CIMARRON — Despite being in favor of a closer relationship between the United States and Cuba, Sen. Jerry Moran told a small group Monday during a town hall meeting that President Barack Obama’s visit to the island is “premature.”

This week, Obama became the first sitting American president to visit Cuba since Calvin Coolidge in 1928.

In a meeting with President Raul Castro, the two leaders agreed the more than half-century long trade embargo between their countries should end.

During his tenure in the U.S. House of Representatives and Senate, Moran said, he has pushed for lifting the embargo and allowing Americans to travel to Cuba.

“Unilateral sanctions don’t work,” Moran told a group of 10 people who gathered in the Gray County Courthouse.

The discussion covered a wide range of topics and was part of the senator’s “listening tour” across the state.

Limiting trade has not convinced the Cuban government to do enough to maintain human rights and freedom of expression for its people, Moran said.

“I think it’s premature for the president to visit Cuba,” Moran said. “I want changes in (the Cuban government’s) behavior before the president visits.”

Cimarron was Moran’s third stop on Monday. He also spoke in Ness City, Dodge City, Jetmore and Kinsley.

Developing agricultural trade relations with Cuba will allow the Cuban people to put more pressure on the Cuban government to change its behavior, Moran said.

“Cuba is not a huge market, but with today’s low commodity prices in agriculture, we need every market we can get,” he said. “Rather than them buying wheat from France, it will be nice to have the opportunity to sell Kansas wheat to Cubans.”

Moran also touched on Guantánamo Bay. The U.S. maintains control over the southern portion of Guantánamo Bay on the southeastern side of Cuba, and has a naval base there that contains the Guantánamo Bay detention camp.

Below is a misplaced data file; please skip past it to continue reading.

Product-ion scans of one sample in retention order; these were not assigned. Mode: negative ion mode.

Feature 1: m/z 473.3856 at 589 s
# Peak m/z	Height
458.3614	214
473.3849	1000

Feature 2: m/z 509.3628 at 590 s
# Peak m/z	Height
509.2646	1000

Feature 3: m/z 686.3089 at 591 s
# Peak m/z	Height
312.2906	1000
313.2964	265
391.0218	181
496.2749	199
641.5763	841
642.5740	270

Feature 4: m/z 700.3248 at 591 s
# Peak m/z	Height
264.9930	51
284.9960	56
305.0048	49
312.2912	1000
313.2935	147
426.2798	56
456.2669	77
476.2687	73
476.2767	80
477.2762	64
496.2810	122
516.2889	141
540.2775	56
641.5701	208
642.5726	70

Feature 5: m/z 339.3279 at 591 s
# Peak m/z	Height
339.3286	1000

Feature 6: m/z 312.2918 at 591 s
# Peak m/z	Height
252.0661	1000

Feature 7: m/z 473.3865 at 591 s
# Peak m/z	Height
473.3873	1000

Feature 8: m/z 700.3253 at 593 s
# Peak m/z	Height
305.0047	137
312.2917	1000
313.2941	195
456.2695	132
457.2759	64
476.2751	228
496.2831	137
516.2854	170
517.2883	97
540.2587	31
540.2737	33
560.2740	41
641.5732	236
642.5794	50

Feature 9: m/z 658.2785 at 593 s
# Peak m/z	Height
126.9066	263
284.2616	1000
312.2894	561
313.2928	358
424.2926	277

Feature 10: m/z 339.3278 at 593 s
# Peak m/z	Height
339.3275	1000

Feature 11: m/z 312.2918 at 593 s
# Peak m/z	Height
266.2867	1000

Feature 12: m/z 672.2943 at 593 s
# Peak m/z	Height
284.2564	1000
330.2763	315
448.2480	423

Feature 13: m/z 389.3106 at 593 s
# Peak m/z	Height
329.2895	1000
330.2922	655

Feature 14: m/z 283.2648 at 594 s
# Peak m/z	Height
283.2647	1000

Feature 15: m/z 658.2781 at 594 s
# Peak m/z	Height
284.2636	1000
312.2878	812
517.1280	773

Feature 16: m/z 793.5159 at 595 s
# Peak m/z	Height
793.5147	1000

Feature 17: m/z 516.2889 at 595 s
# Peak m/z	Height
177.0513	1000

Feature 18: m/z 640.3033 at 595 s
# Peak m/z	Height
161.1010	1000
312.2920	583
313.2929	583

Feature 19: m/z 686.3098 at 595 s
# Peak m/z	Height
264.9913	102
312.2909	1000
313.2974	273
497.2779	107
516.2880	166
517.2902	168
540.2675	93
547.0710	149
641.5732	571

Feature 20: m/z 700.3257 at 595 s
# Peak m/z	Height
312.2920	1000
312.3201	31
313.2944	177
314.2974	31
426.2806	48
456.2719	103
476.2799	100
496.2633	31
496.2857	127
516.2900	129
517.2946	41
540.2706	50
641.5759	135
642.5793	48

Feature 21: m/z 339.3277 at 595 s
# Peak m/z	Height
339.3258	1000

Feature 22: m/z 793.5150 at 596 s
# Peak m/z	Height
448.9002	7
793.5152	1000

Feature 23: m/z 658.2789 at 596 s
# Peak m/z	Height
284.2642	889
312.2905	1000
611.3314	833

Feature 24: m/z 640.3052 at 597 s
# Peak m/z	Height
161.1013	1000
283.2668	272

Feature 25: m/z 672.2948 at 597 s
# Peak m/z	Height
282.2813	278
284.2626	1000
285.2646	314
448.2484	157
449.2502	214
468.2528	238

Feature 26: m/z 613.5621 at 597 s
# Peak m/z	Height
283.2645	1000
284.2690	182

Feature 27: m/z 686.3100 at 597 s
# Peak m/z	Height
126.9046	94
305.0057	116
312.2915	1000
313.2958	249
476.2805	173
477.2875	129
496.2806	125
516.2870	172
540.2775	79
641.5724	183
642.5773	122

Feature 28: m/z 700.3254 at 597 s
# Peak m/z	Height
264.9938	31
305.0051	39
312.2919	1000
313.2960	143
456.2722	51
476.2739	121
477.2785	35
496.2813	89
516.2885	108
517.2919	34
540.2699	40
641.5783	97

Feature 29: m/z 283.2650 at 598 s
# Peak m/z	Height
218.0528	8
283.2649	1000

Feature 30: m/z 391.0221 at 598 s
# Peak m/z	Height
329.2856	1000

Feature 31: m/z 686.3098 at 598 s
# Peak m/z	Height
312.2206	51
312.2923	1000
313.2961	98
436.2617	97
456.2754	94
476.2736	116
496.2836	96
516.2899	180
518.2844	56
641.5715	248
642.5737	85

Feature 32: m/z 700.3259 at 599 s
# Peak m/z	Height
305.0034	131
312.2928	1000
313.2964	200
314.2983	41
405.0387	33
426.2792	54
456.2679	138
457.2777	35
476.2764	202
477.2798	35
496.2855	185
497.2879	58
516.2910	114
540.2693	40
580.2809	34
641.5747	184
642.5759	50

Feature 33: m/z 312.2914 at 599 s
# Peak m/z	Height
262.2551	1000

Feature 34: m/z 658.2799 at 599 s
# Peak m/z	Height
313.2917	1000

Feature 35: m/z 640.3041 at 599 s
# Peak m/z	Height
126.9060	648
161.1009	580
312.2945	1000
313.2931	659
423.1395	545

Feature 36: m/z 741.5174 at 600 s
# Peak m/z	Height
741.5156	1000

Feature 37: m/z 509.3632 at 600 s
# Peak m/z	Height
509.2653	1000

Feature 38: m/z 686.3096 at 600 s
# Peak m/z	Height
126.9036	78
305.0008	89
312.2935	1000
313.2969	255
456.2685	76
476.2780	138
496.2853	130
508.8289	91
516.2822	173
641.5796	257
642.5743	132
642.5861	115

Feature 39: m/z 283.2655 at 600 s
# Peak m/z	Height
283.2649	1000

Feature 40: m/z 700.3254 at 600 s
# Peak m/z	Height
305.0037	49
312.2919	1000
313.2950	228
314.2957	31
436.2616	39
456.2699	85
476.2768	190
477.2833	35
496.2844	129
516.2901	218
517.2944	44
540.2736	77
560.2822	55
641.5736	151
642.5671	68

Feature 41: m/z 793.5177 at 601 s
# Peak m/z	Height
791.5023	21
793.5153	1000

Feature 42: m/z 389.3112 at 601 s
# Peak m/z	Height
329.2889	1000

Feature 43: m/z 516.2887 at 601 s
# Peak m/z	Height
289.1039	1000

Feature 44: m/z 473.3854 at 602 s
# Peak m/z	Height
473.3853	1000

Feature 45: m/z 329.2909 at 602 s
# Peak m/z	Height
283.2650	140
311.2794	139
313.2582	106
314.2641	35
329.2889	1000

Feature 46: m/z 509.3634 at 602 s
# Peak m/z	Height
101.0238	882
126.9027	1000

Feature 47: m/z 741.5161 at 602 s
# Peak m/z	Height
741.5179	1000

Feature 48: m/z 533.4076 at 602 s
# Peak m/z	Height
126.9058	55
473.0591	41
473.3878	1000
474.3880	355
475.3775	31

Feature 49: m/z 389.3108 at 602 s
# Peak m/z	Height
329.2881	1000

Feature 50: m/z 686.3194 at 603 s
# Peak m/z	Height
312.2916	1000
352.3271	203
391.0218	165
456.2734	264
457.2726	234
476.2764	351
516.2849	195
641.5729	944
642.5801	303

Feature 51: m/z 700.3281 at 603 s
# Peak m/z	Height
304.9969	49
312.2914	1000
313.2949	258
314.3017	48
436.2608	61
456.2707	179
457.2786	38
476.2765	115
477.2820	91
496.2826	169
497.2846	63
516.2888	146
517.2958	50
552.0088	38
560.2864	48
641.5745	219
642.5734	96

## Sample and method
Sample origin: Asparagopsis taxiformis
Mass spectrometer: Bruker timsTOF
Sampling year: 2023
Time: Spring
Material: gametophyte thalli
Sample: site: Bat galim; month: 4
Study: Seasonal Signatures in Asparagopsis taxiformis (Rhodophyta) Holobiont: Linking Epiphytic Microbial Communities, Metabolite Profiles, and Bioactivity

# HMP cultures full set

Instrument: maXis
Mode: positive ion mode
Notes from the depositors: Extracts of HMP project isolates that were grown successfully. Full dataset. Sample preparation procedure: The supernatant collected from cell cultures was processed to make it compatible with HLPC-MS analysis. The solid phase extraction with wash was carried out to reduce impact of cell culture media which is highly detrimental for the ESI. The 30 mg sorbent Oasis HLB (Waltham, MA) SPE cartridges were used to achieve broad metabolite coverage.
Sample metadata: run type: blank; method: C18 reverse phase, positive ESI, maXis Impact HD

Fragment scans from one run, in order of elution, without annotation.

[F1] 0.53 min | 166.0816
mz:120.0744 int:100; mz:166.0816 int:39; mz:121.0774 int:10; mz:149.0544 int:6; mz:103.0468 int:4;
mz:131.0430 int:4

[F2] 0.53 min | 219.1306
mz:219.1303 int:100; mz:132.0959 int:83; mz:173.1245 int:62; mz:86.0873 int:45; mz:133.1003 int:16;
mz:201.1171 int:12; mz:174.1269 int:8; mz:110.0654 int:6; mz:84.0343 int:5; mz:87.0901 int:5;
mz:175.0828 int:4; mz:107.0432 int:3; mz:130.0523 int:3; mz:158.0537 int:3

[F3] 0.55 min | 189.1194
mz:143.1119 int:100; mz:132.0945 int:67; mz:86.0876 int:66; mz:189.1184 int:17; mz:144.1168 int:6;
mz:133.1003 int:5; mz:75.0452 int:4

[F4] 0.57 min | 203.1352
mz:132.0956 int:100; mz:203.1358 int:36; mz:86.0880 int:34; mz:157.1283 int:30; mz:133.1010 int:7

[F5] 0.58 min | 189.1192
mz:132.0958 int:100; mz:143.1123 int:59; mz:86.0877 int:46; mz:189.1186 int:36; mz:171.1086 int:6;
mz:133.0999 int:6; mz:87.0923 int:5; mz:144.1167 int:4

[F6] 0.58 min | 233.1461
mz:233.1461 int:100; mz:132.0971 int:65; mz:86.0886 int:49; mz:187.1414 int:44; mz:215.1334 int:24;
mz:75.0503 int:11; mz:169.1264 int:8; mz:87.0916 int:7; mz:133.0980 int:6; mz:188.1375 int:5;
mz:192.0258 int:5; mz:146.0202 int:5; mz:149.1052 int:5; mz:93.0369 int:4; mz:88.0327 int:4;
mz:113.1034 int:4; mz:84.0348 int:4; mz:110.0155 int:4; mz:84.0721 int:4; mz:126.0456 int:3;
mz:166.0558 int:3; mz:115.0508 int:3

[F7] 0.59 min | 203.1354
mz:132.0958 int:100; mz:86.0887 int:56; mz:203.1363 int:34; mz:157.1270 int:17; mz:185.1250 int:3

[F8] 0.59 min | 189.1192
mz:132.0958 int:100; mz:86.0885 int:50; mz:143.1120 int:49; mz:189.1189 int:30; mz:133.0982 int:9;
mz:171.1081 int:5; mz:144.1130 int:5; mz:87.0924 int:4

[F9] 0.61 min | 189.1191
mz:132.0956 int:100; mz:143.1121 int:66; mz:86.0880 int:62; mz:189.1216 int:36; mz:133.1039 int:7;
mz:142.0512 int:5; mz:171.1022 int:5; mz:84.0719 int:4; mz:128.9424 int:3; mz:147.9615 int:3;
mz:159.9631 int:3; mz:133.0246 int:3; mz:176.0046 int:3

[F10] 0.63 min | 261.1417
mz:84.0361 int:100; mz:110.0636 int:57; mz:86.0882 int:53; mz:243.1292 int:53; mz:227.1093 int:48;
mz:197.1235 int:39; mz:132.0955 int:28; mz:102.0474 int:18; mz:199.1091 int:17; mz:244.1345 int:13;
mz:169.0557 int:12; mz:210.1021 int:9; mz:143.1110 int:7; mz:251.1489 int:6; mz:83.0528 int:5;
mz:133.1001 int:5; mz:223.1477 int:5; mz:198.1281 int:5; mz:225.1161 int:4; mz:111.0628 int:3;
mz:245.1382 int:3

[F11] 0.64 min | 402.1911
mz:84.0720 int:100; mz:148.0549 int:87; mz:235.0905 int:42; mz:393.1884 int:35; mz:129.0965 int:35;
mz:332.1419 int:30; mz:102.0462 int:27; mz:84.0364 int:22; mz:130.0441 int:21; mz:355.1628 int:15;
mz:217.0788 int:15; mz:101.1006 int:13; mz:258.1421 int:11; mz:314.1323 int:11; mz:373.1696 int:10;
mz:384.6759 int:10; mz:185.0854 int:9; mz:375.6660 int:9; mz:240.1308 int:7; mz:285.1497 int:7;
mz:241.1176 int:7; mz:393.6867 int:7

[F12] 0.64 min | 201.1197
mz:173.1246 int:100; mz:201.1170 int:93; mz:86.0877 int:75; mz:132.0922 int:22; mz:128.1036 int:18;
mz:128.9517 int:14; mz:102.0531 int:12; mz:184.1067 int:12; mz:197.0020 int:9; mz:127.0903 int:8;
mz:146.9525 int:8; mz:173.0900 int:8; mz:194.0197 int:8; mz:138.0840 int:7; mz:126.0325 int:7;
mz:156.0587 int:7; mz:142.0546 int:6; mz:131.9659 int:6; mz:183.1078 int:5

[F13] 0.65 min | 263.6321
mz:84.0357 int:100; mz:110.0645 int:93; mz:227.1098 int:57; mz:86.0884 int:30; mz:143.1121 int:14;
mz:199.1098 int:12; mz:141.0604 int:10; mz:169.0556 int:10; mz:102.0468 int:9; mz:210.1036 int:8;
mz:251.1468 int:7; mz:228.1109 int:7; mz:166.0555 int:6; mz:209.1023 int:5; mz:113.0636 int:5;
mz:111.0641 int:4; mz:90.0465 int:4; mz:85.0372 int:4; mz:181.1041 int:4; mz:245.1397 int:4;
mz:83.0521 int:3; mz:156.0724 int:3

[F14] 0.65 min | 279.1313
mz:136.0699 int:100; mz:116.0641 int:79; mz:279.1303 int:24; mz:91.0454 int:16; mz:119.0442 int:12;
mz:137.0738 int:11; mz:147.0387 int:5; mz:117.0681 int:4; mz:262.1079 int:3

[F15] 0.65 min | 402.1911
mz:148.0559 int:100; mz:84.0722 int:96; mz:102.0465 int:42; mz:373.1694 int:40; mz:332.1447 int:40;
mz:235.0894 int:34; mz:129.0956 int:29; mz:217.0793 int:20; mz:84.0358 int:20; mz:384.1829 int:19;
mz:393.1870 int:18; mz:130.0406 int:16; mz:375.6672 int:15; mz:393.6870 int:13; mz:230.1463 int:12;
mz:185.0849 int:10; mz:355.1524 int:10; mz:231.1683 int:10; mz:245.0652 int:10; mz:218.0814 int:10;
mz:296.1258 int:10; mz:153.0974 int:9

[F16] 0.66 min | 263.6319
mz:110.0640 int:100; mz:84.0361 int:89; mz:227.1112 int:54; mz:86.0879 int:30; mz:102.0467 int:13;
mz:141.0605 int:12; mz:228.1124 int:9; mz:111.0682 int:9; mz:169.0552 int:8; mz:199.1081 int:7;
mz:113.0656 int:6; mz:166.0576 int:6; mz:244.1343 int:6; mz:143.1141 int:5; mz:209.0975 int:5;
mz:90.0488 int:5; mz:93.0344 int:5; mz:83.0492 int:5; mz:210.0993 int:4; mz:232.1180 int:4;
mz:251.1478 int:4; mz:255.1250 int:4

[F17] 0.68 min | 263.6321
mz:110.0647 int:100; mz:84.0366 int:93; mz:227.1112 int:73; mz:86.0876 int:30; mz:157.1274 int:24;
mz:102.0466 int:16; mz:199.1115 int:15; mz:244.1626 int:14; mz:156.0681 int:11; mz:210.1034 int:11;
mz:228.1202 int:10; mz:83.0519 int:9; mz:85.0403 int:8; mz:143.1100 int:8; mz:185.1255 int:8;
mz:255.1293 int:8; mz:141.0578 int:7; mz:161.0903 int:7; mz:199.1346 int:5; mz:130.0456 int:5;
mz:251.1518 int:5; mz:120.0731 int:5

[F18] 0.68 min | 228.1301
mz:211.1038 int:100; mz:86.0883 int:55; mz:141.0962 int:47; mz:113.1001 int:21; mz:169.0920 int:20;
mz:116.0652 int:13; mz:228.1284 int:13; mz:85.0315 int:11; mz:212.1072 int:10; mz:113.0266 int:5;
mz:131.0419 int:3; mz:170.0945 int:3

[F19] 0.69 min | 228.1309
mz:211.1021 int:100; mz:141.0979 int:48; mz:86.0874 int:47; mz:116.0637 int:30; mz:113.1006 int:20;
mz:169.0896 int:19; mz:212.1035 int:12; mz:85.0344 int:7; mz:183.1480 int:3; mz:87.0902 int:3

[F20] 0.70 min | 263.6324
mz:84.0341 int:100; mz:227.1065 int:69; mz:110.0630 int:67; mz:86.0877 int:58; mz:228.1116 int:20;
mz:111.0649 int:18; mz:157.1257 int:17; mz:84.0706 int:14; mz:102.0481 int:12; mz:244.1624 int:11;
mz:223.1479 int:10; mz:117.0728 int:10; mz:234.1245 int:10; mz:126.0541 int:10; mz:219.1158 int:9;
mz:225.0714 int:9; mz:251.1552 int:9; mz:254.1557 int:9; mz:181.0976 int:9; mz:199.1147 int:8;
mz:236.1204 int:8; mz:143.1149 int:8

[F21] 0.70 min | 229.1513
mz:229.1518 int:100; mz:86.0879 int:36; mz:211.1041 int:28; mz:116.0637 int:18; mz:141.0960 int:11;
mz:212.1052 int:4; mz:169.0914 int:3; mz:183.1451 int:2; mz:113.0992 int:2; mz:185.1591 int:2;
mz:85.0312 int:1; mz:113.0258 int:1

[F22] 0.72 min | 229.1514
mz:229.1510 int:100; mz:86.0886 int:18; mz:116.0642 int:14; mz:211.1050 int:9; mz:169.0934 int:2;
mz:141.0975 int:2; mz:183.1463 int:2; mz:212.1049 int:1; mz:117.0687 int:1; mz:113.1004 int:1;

Moran is opposed to relocating any of the 91 people currently held in the prison to within the borders of the United States. Of those, 34 remain imprisoned after being cleared for release by the government, according to the American Civil Liberties Union.

Moran cited testimony by U.S. Attorney General Loretta Lynch in November saying the Obama administration is legally prohibited from transferring Guantánamo prisoners to the U.S.

Closing the prison remains an unfulfilled campaign promise made by Obama in 2008.

Of the 780 prisoners held at Guantánamo since it opened in January 2002, 680 have been released or transferred, one was transferred to the U.S. for trial, and nine have died, according to a New York Times analysis of thousands of pages of government documents, court records and news media reports.

The U.S. military has agreements with the governments in Iraq and Afghanistan about where to send captured enemies, Moran said, but does not have similar agreements about where to send enemies captured in Libya or Syria.

In 2003, a panel that included Judge Merrick Garland rejected a lawsuit from Guantánamo prisoners challenging their detention without trial.

On March 16, Obama nominated Garland to become a justice on the U.S. Supreme Court to fill the seat left vacant by the late justice Antonin Scalia.

While the nomination process should move forward, Moran said Wednesday, it is unlikely to happen.

Supreme Court justices are nominated by the president and confirmed by the Senate. Senate Majority Leader Mitch McConnell, R-Kentucky, has said Garland’s nomination will not be considered.

“I would rather have you (constituents) complaining to me that I voted wrong on nominating somebody than saying I’m not doing my job,” Moran said.

Republican senators should interview Garland and have a hearing on his nomination, Moran said.

“I can’t imagine the president has or will nominate somebody that meets my criteria, but I have my job to do,” Moran said. “I think the process ought to go forward.”

When Moran arrived in the Senate in January 2011, he said, the first conversation he had with Minority Leader Harry Reid, D-Nevada, was about how Congress wasn’t going to be getting anything done.

“I’ve never shown up to a job before saying we’re not going to work,” Moran said.